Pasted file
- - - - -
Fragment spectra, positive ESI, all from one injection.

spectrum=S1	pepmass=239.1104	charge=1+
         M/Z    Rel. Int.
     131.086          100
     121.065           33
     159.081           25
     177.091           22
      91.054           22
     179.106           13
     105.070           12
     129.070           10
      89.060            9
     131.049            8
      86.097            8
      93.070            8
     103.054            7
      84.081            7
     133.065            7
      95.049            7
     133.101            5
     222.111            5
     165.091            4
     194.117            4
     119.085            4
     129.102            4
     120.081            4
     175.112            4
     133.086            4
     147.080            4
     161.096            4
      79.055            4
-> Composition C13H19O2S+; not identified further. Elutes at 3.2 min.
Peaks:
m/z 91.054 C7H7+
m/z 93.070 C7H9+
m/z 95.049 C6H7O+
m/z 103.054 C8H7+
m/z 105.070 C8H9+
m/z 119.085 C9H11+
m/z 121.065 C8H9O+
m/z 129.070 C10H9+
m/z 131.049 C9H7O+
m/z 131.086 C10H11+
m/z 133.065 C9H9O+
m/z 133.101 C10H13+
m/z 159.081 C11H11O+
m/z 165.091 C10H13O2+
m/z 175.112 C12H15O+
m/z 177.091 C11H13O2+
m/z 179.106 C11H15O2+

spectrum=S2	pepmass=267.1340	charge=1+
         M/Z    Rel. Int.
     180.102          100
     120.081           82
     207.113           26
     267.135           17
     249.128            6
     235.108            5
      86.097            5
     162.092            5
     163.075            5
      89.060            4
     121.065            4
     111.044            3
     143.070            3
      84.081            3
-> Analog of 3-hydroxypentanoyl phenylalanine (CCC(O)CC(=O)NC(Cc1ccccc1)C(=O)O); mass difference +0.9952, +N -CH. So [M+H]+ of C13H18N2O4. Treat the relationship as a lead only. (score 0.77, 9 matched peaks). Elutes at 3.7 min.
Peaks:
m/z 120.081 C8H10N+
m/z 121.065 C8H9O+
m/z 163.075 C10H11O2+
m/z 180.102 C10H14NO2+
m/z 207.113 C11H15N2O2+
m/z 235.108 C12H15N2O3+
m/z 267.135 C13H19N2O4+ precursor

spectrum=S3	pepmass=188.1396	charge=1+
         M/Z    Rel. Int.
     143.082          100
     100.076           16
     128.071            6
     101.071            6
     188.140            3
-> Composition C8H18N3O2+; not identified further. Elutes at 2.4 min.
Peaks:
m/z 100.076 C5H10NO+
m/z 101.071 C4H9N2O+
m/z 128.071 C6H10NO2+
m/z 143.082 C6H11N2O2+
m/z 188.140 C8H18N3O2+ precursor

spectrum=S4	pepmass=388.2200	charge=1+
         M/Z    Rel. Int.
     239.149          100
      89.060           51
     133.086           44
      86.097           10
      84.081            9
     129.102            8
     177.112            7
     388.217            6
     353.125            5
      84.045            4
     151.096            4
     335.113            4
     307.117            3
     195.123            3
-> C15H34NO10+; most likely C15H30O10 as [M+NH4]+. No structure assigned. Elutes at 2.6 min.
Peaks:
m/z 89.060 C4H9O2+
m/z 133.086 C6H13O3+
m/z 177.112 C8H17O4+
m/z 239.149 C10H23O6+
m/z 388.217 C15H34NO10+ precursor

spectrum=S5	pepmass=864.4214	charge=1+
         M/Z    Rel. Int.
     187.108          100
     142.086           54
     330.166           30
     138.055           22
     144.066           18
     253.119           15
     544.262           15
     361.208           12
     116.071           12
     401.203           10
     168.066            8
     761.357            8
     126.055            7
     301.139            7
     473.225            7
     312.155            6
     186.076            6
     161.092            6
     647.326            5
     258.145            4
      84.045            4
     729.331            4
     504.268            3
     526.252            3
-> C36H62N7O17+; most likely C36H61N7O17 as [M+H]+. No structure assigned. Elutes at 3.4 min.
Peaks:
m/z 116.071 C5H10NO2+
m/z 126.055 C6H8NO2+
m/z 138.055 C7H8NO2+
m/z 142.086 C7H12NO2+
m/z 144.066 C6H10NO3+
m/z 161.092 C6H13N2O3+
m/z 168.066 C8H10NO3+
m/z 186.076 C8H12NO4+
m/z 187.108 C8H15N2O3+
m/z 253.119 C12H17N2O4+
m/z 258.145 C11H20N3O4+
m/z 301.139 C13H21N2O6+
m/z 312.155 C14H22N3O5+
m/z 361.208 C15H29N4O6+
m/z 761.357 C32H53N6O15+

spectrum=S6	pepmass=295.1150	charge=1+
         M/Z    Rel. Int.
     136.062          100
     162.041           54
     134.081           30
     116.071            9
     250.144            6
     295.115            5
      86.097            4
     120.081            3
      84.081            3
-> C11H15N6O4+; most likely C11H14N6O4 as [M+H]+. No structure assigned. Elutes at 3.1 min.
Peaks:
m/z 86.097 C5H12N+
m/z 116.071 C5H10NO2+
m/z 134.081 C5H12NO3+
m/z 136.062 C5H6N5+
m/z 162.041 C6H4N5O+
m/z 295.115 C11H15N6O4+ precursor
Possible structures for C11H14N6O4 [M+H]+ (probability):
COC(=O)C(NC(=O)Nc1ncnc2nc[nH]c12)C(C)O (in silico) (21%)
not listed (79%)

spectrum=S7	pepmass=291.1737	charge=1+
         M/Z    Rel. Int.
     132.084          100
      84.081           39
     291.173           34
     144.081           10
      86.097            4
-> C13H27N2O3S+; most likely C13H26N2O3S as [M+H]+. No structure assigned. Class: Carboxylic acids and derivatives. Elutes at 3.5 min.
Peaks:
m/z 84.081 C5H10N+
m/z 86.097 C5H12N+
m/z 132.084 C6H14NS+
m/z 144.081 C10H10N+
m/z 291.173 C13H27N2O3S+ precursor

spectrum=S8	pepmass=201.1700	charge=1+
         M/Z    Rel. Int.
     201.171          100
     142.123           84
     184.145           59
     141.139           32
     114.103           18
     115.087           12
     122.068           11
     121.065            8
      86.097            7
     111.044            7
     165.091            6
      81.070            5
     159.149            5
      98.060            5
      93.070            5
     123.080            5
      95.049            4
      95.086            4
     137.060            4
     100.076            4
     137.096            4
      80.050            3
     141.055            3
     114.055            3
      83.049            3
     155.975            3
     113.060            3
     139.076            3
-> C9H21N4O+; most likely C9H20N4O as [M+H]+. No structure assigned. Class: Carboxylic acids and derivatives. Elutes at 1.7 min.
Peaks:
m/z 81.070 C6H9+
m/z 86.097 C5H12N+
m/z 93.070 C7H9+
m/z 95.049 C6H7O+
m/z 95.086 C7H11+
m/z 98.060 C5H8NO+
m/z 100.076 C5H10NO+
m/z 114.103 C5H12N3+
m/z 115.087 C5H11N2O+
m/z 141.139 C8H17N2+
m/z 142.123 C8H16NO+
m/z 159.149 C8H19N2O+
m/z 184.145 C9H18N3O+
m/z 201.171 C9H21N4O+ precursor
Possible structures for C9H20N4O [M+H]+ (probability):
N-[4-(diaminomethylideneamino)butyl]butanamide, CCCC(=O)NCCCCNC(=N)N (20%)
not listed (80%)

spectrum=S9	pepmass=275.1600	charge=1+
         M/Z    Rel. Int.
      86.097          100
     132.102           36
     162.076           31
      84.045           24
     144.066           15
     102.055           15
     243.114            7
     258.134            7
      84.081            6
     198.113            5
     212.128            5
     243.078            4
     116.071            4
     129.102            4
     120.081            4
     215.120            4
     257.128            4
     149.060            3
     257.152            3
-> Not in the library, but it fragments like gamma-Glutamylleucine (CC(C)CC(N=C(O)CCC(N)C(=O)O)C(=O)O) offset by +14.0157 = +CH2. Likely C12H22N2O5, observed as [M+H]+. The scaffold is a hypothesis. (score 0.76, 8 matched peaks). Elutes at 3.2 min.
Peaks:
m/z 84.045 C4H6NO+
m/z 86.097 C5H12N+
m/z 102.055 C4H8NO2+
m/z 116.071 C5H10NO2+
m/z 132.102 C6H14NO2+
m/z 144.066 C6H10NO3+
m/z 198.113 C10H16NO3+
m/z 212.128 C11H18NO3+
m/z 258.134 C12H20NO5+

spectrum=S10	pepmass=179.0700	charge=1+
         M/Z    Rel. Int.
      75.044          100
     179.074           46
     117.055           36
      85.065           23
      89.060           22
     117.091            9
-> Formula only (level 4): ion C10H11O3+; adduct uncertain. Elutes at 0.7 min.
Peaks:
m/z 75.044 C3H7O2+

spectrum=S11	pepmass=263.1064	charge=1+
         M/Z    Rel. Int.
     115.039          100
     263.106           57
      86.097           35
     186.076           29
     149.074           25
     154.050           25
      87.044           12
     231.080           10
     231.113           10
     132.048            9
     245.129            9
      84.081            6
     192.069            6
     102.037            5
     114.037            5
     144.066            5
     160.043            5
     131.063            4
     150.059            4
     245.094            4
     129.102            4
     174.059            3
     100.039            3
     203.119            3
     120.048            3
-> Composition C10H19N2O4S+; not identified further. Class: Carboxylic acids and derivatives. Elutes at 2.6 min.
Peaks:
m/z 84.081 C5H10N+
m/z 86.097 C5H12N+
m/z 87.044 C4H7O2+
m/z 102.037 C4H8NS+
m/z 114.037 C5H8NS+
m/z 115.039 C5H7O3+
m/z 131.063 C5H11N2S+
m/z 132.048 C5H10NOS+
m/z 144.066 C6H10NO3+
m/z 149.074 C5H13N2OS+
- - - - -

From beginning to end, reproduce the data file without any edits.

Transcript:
Fragment spectra, positive ESI, all from one injection.

spectrum=S1	pepmass=239.1104	charge=1+
         M/Z    Rel. Int.
     131.086          100
     121.065           33
     159.081           25
     177.091           22
      91.054           22
     179.106           13
     105.070           12
     129.070           10
      89.060            9
     131.049            8
      86.097            8
      93.070            8
     103.054            7
      84.081            7
     133.065            7
      95.049            7
     133.101            5
     222.111            5
     165.091            4
     194.117            4
     119.085            4
     129.102            4
     120.081            4
     175.112            4
     133.086            4
     147.080            4
     161.096            4
      79.055            4
-> Composition C13H19O2S+; not identified further. Elutes at 3.2 min.
Peaks:
m/z 91.054 C7H7+
m/z 93.070 C7H9+
m/z 95.049 C6H7O+
m/z 103.054 C8H7+
m/z 105.070 C8H9+
m/z 119.085 C9H11+
m/z 121.065 C8H9O+
m/z 129.070 C10H9+
m/z 131.049 C9H7O+
m/z 131.086 C10H11+
m/z 133.065 C9H9O+
m/z 133.101 C10H13+
m/z 159.081 C11H11O+
m/z 165.091 C10H13O2+
m/z 175.112 C12H15O+
m/z 177.091 C11H13O2+
m/z 179.106 C11H15O2+

spectrum=S2	pepmass=267.1340	charge=1+
         M/Z    Rel. Int.
     180.102          100
     120.081           82
     207.113           26
     267.135           17
     249.128            6
     235.108            5
      86.097            5
     162.092            5
     163.075            5
      89.060            4
     121.065            4
     111.044            3
     143.070            3
      84.081            3
-> Analog of 3-hydroxypentanoyl phenylalanine (CCC(O)CC(=O)NC(Cc1ccccc1)C(=O)O); mass difference +0.9952, +N -CH. So [M+H]+ of C13H18N2O4. Treat the relationship as a lead only. (score 0.77, 9 matched peaks). Elutes at 3.7 min.
Peaks:
m/z 120.081 C8H10N+
m/z 121.065 C8H9O+
m/z 163.075 C10H11O2+
m/z 180.102 C10H14NO2+
m/z 207.113 C11H15N2O2+
m/z 235.108 C12H15N2O3+
m/z 267.135 C13H19N2O4+ precursor

spectrum=S3	pepmass=188.1396	charge=1+
         M/Z    Rel. Int.
     143.082          100
     100.076           16
     128.071            6
     101.071            6
     188.140            3
-> Composition C8H18N3O2+; not identified further. Elutes at 2.4 min.
Peaks:
m/z 100.076 C5H10NO+
m/z 101.071 C4H9N2O+
m/z 128.071 C6H10NO2+
m/z 143.082 C6H11N2O2+
m/z 188.140 C8H18N3O2+ precursor

spectrum=S4	pepmass=388.2200	charge=1+
         M/Z    Rel. Int.
     239.149          100
      89.060           51
     133.086           44
      86.097           10
      84.081            9
     129.102            8
     177.112            7
     388.217            6
     353.125            5
      84.045            4
     151.096            4
     335.113            4
     307.117            3
     195.123            3
-> C15H34NO10+; most likely C15H30O10 as [M+NH4]+. No structure assigned. Elutes at 2.6 min.
Peaks:
m/z 89.060 C4H9O2+
m/z 133.086 C6H13O3+
m/z 177.112 C8H17O4+
m/z 239.149 C10H23O6+
m/z 388.217 C15H34NO10+ precursor

spectrum=S5	pepmass=864.4214	charge=1+
         M/Z    Rel. Int.
     187.108          100
     142.086           54
     330.166           30
     138.055           22
     144.066           18
     253.119           15
     544.262           15
     361.208           12
     116.071           12
     401.203           10
     168.066            8
     761.357            8
     126.055            7
     301.139            7
     473.225            7
     312.155            6
     186.076            6
     161.092            6
     647.326            5
     258.145            4
      84.045            4
     729.331            4
     504.268            3
     526.252            3
-> C36H62N7O17+; most likely C36H61N7O17 as [M+H]+. No structure assigned. Elutes at 3.4 min.
Peaks:
m/z 116.071 C5H10NO2+
m/z 126.055 C6H8NO2+
m/z 138.055 C7H8NO2+
m/z 142.086 C7H12NO2+
m/z 144.066 C6H10NO3+
m/z 161.092 C6H13N2O3+
m/z 168.066 C8H10NO3+
m/z 186.076 C8H12NO4+
m/z 187.108 C8H15N2O3+
m/z 253.119 C12H17N2O4+
m/z 258.145 C11H20N3O4+
m/z 301.139 C13H21N2O6+
m/z 312.155 C14H22N3O5+
m/z 361.208 C15H29N4O6+
m/z 761.357 C32H53N6O15+

spectrum=S6	pepmass=295.1150	charge=1+
         M/Z    Rel. Int.
     136.062          100
     162.041           54
     134.081           30
     116.071            9
     250.144            6
     295.115            5
      86.097            4
     120.081            3
      84.081            3
-> C11H15N6O4+; most likely C11H14N6O4 as [M+H]+. No structure assigned. Elutes at 3.1 min.
Peaks:
m/z 86.097 C5H12N+
m/z 116.071 C5H10NO2+
m/z 134.081 C5H12NO3+
m/z 136.062 C5H6N5+
m/z 162.041 C6H4N5O+
m/z 295.115 C11H15N6O4+ precursor
Possible structures for C11H14N6O4 [M+H]+ (probability):
COC(=O)C(NC(=O)Nc1ncnc2nc[nH]c12)C(C)O (in silico) (21%)
not listed (79%)

spectrum=S7	pepmass=291.1737	charge=1+
         M/Z    Rel. Int.
     132.084          100
      84.081           39
     291.173           34
     144.081           10
      86.097            4
-> C13H27N2O3S+; most likely C13H26N2O3S as [M+H]+. No structure assigned. Class: Carboxylic acids and derivatives. Elutes at 3.5 min.
Peaks:
m/z 84.081 C5H10N+
m/z 86.097 C5H12N+
m/z 132.084 C6H14NS+
m/z 144.081 C10H10N+
m/z 291.173 C13H27N2O3S+ precursor

spectrum=S8	pepmass=201.1700	charge=1+
         M/Z    Rel. Int.
     201.171          100
     142.123           84
     184.145           59
     141.139           32
     114.103           18
     115.087           12
     122.068           11
     121.065            8
      86.097            7
     111.044            7
     165.091            6
      81.070            5
     159.149            5
      98.060            5
      93.070            5
     123.080            5
      95.049            4
      95.086            4
     137.060            4
     100.076            4
     137.096            4
      80.050            3
     141.055            3
     114.055            3
      83.049            3
     155.975            3
     113.060            3
     139.076            3
-> C9H21N4O+; most likely C9H20N4O as [M+H]+. No structure assigned. Class: Carboxylic acids and derivatives. Elutes at 1.7 min.
Peaks:
m/z 81.070 C6H9+
m/z 86.097 C5H12N+
m/z 93.070 C7H9+
m/z 95.049 C6H7O+
m/z 95.086 C7H11+
m/z 98.060 C5H8NO+
m/z 100.076 C5H10NO+
m/z 114.103 C5H12N3+
m/z 115.087 C5H11N2O+
m/z 141.139 C8H17N2+
m/z 142.123 C8H16NO+
m/z 159.149 C8H19N2O+
m/z 184.145 C9H18N3O+
m/z 201.171 C9H21N4O+ precursor
Possible structures for C9H20N4O [M+H]+ (probability):
N-[4-(diaminomethylideneamino)butyl]butanamide, CCCC(=O)NCCCCNC(=N)N (20%)
not listed (80%)

spectrum=S9	pepmass=275.1600	charge=1+
         M/Z    Rel. Int.
      86.097          100
     132.102           36
     162.076           31
      84.045           24
     144.066           15
     102.055           15
     243.114            7
     258.134            7
      84.081            6
     198.113            5
     212.128            5
     243.078            4
     116.071            4
     129.102            4
     120.081            4
     215.120            4
     257.128            4
     149.060            3
     257.152            3
-> Not in the library, but it fragments like gamma-Glutamylleucine (CC(C)CC(N=C(O)CCC(N)C(=O)O)C(=O)O) offset by +14.0157 = +CH2. Likely C12H22N2O5, observed as [M+H]+. The scaffold is a hypothesis. (score 0.76, 8 matched peaks). Elutes at 3.2 min.
Peaks:
m/z 84.045 C4H6NO+
m/z 86.097 C5H12N+
m/z 102.055 C4H8NO2+
m/z 116.071 C5H10NO2+
m/z 132.102 C6H14NO2+
m/z 144.066 C6H10NO3+
m/z 198.113 C10H16NO3+
m/z 212.128 C11H18NO3+
m/z 258.134 C12H20NO5+

spectrum=S10	pepmass=179.0700	charge=1+
         M/Z    Rel. Int.
      75.044          100
     179.074           46
     117.055           36
      85.065           23
      89.060           22
     117.091            9
-> Formula only (level 4): ion C10H11O3+; adduct uncertain. Elutes at 0.7 min.
Peaks:
m/z 75.044 C3H7O2+

spectrum=S11	pepmass=263.1064	charge=1+
         M/Z    Rel. Int.
     115.039          100
     263.106           57
      86.097           35
     186.076           29
     149.074           25
     154.050           25
      87.044           12
     231.080           10
     231.113           10
     132.048            9
     245.129            9
      84.081            6
     192.069            6
     102.037            5
     114.037            5
     144.066            5
     160.043            5
     131.063            4
     150.059            4
     245.094            4
     129.102            4
     174.059            3
     100.039            3
     203.119            3
     120.048            3
-> Composition C10H19N2O4S+; not identified further. Class: Carboxylic acids and derivatives. Elutes at 2.6 min.
Peaks:
m/z 84.081 C5H10N+
m/z 86.097 C5H12N+
m/z 87.044 C4H7O2+
m/z 102.037 C4H8NS+
m/z 114.037 C5H8NS+
m/z 115.039 C5H7O3+
m/z 131.063 C5H11N2S+
m/z 132.048 C5H10NOS+
m/z 144.066 C6H10NO3+
m/z 149.074 C5H13N2OS+